People may have a buyer for their property and not be able to find something suitable to move into People may have found the perfect property to buy but cannot find a buyer for their current home People may be moving far away from their current home and may find it easier to buy something with the aid of a bridging loan before selling their current property

A bridging loan is temporary – and it can be pricey
While rates vary, they can be expensive and are charged monthly. The market is competitive at the time of writing, so these loans are cheaper than they have been in the past. However, you should weigh up costs carefully to ensure you know where you stand. If you end up holding the loan for longer than you intend to, it could well be far costlier than you originally thought. Always check the terms and make sure it is the right product for your needs. Take professional advice and look at all your options before selecting bridging finance.

Building Regulations

Building regulations cover all new builds in the UK. Each new build must adhere to the regulations for it to be deemed safe to use. They cover numerous health and safety issues and requirements.
If a new build property did not meet current building regulations, a completion certificate would not be granted on it. This means the property could not be put up for sale until such time as the contraventions to the regulations were dealt with.
The regulations do not merely cover new build properties, though. They also cover work done to existing properties, such as extensions and renovations. These works should also be done in accordance with the existing regulations, to ensure they are of the highest standards and pose no danger to those using the property.

Who is responsible for complying with the regulations?
In the case of a property that is being built from scratch, the owner of the land and the person (or company) dealing with the build has responsibility. So, in the case of a homebuilder developing a plot of eight properties, for example, that homebuilder has responsibility for ensuring they comply with all the requirements.
In the case of an existing property owner looking to build an extension on their property, the builders they select to do the work will be responsible for making sure their work meets the required standards.
If you are considering purchasing a new build, you should be able to confirm that the property meets all the building regulations and that the completion certificate has been issued. This will be required for a building society or bank to agree to lend you the money to buy the property.


Building Society

A building society is a mutual institution owned by its investors and borrowers. It provides a selection of savings products and mortgages. The similarity of the product range between a building society and a bank means some people are unaware of the differences between them. Some may assume the only difference is in the name.
However, the clue to how different they are is in the description above – mutual institution. A bank is a business. If you were to invest in that business by purchasing shares, you would benefit by receiving dividends. Being an account holder at a bank does not entitle you to shares.
However, a building society is owned by its members and is not a business. If you open an account to save money with a building society, you become a member of that society.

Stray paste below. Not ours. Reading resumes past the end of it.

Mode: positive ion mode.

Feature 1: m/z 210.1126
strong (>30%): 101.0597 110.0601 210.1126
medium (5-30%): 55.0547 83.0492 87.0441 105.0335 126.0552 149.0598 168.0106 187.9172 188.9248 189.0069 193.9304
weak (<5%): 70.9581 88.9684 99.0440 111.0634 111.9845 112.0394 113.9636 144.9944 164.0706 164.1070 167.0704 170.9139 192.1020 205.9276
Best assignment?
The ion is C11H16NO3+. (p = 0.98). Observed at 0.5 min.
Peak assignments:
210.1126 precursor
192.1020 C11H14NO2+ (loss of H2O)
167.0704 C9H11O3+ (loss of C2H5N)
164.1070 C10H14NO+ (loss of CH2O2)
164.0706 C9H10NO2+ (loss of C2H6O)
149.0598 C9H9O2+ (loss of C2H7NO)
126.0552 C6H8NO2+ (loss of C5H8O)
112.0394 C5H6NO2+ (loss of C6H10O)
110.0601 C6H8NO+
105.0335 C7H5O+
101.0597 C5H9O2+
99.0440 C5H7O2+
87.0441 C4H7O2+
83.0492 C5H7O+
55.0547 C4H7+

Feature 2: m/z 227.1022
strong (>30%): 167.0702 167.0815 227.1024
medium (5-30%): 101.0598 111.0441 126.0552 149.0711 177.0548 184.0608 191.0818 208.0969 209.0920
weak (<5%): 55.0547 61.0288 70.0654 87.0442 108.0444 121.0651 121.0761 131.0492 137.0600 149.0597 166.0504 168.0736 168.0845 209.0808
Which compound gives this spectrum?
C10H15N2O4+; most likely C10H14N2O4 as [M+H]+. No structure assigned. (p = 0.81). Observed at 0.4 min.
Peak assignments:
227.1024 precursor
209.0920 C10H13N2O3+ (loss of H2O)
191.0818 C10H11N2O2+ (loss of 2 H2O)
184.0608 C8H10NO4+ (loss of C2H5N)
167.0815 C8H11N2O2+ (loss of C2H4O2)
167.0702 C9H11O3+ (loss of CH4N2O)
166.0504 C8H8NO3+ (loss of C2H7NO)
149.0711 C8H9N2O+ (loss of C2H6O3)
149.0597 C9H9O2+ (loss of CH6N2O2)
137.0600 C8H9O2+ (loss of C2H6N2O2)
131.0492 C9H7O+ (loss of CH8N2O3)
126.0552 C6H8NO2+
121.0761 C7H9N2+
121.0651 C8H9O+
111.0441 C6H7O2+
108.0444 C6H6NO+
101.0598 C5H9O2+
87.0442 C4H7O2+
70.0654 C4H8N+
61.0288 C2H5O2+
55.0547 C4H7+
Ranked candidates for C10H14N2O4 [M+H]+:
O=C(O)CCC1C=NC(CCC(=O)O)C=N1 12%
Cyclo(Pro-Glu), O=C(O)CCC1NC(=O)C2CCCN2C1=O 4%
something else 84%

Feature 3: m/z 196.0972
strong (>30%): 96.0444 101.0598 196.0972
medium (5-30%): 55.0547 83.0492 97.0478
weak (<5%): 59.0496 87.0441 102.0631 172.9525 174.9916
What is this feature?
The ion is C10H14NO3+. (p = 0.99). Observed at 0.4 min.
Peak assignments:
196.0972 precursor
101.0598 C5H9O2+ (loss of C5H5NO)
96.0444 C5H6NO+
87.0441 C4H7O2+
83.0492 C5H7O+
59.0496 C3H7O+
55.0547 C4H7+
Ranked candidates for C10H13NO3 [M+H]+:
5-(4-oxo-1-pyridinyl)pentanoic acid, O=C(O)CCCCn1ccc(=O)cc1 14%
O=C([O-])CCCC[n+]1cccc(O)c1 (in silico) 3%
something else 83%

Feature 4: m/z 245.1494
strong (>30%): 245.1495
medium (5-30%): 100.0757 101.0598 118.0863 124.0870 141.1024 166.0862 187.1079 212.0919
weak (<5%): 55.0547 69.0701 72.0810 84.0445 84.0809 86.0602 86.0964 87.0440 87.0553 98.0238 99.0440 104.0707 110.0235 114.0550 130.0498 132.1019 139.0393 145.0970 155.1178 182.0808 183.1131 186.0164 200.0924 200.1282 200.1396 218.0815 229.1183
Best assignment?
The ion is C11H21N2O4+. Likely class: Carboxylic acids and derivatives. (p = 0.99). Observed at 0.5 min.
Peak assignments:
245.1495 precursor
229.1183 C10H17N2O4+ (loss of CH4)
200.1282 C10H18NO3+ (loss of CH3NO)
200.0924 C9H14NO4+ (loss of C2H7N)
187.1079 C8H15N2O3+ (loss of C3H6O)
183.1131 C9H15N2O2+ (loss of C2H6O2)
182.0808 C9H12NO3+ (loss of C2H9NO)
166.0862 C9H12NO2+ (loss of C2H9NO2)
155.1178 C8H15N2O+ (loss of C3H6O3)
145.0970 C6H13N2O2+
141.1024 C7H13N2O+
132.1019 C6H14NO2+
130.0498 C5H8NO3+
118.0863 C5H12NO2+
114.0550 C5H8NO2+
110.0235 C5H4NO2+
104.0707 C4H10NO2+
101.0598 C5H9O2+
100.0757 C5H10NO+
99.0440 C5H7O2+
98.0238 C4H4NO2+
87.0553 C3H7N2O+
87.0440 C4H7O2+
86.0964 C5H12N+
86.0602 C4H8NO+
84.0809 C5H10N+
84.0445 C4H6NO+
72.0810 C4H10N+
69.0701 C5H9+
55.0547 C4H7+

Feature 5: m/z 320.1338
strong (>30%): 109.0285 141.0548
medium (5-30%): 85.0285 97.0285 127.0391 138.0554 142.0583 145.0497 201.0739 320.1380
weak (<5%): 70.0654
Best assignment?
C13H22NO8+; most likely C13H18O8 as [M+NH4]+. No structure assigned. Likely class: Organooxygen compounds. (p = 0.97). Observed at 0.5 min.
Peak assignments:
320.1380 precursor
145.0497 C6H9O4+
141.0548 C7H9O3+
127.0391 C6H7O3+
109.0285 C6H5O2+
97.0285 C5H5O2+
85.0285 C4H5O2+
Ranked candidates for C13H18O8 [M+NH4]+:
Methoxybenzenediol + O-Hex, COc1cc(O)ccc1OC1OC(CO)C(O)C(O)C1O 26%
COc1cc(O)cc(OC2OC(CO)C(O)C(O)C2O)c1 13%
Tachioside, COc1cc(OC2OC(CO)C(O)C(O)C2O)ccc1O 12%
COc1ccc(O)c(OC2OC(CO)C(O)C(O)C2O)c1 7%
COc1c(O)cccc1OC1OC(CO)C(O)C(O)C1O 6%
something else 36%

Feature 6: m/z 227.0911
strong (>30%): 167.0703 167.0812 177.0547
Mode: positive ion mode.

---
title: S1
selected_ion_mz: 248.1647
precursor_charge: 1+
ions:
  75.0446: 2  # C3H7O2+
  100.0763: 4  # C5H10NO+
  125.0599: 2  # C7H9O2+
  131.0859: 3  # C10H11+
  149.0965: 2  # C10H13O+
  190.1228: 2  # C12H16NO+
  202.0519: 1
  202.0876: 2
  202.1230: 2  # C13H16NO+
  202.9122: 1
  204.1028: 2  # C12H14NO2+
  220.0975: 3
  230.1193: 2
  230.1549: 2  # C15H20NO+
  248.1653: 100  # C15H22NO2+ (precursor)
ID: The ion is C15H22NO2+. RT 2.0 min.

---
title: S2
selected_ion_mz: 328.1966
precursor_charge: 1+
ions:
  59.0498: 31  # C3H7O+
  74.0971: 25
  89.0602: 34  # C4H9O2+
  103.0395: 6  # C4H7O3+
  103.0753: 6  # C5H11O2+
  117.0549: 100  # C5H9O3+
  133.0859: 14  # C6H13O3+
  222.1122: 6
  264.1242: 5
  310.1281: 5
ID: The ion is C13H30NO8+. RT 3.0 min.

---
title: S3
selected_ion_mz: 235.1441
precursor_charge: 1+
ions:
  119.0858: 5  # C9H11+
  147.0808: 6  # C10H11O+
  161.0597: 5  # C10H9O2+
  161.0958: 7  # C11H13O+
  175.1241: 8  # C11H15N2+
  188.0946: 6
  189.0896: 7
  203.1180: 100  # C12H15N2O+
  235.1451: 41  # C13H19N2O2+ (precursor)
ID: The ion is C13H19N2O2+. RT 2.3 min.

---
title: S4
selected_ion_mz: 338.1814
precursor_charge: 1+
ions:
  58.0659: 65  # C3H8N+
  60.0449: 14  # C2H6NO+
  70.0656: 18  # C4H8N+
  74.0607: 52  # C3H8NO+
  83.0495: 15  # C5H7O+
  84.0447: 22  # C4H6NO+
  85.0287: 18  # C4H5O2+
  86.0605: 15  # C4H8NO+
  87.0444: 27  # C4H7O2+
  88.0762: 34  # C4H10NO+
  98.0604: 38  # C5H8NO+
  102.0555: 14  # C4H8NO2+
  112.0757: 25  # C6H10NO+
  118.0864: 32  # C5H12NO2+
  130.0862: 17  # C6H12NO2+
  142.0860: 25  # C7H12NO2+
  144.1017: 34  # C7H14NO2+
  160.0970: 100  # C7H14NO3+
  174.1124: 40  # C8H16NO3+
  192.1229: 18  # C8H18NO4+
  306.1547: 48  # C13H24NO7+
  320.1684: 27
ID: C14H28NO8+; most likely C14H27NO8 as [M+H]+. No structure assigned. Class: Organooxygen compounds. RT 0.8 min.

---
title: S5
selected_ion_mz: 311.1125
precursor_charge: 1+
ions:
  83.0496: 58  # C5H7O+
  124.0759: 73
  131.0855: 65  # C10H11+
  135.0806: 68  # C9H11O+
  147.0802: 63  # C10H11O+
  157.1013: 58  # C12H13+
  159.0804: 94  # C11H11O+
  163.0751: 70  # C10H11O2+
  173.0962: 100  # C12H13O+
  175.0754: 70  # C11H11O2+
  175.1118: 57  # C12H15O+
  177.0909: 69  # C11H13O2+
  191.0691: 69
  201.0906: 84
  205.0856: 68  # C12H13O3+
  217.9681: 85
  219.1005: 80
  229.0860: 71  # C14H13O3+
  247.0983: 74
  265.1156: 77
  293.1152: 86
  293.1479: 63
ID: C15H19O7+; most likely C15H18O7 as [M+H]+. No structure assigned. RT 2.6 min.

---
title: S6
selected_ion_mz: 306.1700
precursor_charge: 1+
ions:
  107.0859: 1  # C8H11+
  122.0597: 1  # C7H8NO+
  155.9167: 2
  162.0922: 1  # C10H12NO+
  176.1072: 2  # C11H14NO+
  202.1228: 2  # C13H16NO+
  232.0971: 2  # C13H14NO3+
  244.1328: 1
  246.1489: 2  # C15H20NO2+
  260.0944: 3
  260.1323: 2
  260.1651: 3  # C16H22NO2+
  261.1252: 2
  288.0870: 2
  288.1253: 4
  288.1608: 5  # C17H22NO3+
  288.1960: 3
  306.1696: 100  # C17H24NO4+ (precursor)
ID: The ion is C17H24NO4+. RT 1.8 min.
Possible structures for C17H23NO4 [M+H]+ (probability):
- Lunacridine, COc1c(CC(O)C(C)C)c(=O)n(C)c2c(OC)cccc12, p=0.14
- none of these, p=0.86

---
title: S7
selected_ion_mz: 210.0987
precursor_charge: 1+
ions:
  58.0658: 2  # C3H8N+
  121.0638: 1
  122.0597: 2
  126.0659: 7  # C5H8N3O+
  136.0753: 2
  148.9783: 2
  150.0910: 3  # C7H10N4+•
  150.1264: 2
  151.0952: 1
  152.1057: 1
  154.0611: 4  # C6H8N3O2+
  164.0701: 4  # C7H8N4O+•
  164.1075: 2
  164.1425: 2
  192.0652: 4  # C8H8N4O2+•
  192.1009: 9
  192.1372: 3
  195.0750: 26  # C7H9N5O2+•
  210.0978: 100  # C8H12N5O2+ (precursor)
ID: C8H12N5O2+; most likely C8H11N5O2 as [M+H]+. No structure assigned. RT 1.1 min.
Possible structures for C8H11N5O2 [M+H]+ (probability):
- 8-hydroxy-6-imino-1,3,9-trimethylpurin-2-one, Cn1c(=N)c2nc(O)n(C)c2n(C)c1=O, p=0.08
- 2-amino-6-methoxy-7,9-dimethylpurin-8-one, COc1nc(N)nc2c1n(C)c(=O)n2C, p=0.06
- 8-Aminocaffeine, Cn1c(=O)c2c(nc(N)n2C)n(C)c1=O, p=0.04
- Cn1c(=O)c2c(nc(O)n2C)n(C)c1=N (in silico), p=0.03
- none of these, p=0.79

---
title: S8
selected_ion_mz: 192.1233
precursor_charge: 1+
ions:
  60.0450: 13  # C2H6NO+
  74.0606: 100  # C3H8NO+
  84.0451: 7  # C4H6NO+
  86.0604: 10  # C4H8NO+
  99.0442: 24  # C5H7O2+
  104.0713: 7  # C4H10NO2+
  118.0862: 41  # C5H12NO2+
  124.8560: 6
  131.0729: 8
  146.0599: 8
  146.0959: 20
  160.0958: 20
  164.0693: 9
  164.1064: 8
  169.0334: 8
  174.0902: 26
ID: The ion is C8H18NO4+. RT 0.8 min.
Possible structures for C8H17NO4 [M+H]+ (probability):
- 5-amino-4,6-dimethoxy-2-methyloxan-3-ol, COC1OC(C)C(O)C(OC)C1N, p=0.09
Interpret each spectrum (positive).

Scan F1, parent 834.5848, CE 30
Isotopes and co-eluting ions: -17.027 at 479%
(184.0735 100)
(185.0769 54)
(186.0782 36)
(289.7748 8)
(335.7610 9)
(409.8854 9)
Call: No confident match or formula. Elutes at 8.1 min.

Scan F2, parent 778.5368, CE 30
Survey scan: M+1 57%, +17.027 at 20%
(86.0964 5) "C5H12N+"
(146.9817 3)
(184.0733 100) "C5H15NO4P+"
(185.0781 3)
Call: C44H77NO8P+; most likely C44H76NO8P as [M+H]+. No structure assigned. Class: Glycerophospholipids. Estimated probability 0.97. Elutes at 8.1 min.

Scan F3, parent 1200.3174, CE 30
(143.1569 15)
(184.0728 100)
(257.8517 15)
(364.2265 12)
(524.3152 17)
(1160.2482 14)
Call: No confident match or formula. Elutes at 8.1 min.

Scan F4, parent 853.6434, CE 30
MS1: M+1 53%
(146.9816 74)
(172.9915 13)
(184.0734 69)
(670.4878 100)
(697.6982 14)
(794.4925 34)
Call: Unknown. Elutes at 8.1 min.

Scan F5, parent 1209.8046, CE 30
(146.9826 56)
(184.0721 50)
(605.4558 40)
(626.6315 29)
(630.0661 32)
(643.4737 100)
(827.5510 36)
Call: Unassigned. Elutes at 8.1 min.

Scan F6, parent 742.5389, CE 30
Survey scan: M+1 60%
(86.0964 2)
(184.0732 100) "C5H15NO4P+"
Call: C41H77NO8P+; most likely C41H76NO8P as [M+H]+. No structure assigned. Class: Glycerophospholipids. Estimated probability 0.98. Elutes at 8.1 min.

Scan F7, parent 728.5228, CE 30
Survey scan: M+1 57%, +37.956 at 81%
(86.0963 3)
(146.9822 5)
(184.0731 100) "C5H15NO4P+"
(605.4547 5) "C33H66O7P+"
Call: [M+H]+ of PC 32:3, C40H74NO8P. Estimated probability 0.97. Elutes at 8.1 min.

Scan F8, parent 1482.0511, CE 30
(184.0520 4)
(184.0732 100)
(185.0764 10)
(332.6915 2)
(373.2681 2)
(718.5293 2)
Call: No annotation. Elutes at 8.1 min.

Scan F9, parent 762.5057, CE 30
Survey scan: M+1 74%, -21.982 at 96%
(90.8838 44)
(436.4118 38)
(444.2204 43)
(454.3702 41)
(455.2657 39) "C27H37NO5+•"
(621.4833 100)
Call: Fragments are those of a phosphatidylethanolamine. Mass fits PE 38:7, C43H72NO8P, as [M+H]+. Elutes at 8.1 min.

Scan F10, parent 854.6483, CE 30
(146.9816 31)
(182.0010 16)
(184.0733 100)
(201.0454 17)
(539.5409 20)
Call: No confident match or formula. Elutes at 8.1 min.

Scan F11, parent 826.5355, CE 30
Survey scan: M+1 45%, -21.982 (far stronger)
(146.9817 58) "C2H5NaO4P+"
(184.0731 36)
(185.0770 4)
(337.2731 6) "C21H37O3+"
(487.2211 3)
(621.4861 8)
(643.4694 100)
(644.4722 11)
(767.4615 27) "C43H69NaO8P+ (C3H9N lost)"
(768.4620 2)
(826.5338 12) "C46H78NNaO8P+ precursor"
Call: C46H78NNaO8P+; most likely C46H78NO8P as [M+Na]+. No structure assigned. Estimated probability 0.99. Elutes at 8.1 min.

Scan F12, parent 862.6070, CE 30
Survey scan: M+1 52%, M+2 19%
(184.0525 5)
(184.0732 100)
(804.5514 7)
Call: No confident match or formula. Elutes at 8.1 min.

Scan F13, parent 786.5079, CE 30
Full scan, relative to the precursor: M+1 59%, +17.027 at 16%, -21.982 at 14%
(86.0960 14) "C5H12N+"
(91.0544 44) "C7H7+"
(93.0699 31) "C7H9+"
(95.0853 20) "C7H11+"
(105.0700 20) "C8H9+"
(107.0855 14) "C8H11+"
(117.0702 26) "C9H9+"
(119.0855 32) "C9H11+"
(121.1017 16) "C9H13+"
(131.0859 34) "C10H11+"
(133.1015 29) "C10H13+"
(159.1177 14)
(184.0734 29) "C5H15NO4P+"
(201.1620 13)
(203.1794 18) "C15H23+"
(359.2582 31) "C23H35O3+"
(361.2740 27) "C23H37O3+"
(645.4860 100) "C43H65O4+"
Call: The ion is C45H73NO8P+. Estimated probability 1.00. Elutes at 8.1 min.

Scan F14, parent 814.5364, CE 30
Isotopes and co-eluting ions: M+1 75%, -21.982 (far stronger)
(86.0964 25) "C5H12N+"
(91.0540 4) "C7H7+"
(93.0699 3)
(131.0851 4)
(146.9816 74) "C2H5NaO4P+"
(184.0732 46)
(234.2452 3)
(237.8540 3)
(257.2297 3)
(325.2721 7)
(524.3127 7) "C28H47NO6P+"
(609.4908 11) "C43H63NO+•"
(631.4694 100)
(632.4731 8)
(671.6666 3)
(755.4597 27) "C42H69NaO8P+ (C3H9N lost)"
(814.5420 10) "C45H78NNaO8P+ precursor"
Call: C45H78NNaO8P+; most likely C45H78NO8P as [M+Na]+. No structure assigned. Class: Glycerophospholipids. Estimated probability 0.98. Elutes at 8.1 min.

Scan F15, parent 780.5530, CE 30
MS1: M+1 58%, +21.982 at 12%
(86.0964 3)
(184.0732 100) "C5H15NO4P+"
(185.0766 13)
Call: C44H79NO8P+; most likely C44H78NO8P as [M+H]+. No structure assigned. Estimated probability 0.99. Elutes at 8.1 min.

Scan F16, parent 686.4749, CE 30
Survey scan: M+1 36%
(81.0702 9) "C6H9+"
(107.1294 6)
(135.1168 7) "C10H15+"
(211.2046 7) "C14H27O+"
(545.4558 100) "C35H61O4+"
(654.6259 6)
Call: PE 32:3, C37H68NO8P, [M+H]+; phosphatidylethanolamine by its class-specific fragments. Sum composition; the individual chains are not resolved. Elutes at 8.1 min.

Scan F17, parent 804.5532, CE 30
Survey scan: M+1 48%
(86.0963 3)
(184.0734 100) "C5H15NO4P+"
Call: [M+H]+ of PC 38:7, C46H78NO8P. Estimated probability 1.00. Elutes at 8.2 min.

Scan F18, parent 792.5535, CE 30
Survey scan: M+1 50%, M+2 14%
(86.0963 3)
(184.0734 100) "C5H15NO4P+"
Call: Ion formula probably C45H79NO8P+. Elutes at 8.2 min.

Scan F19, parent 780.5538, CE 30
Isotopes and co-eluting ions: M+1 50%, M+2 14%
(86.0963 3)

Are you better off seeking a home loan from a building society?
As always, our advice is to evaluate different deals to see which ones are best. Different mortgages last for different lengths of time. Some have fees involved. Some have more competitive rates than others. Comparisons are the most important feature of sourcing the right mortgage for you.
However, building societies do tend to have preferential rates for savers, and there is a chance that borrowers might benefit from better rates too. One thing to be aware of is that building societies are often located in specific areas, i.e. Coventry Building Society and Yorkshire Building Society. However, that does not mean you must be based in that area to use their services – especially with internet access.
Therefore, considering a potential home advance from a building society located elsewhere in the country opens the way to other deals you may not otherwise have found.


Buildings Insurance

Buildings insurance is the most important insurance you could have on your home. It covers loss and/or damage to the physical structure of your home, rather than to its contents. Those would be separately covered by contents insurance.
Many people make the mistake of taking out too much buildings insurance by getting an amount of cover equal to the cost of purchasing their property. This means the policy will be more expensive than it needs to be. The value placed on your building insurance should be less than the value of your home. The important value is the rebuild cost rather than the purchase price.
A simple way to think of the items covered by buildings insurance is to think of everything you couldn’t easily take out of your home if you cleared it out. You couldn’t easily remove doors and windows, so those are covered by your building insurance. The same goes for bathroom fixtures and fittings such as baths, the sink, and the taps. Kitchen cabinets are covered too, but carpets throughout your home generally are not covered. However, do read the terms of any policy you are thinking of getting, just to make sure you understand what is covered and what is not.
If you get insurance online, you will usually be guided through the application process by answering a series of questions about your property. Take your time to get down the answers as accurately as possible. This helps ensure you get the right amount of cover for the best possible price.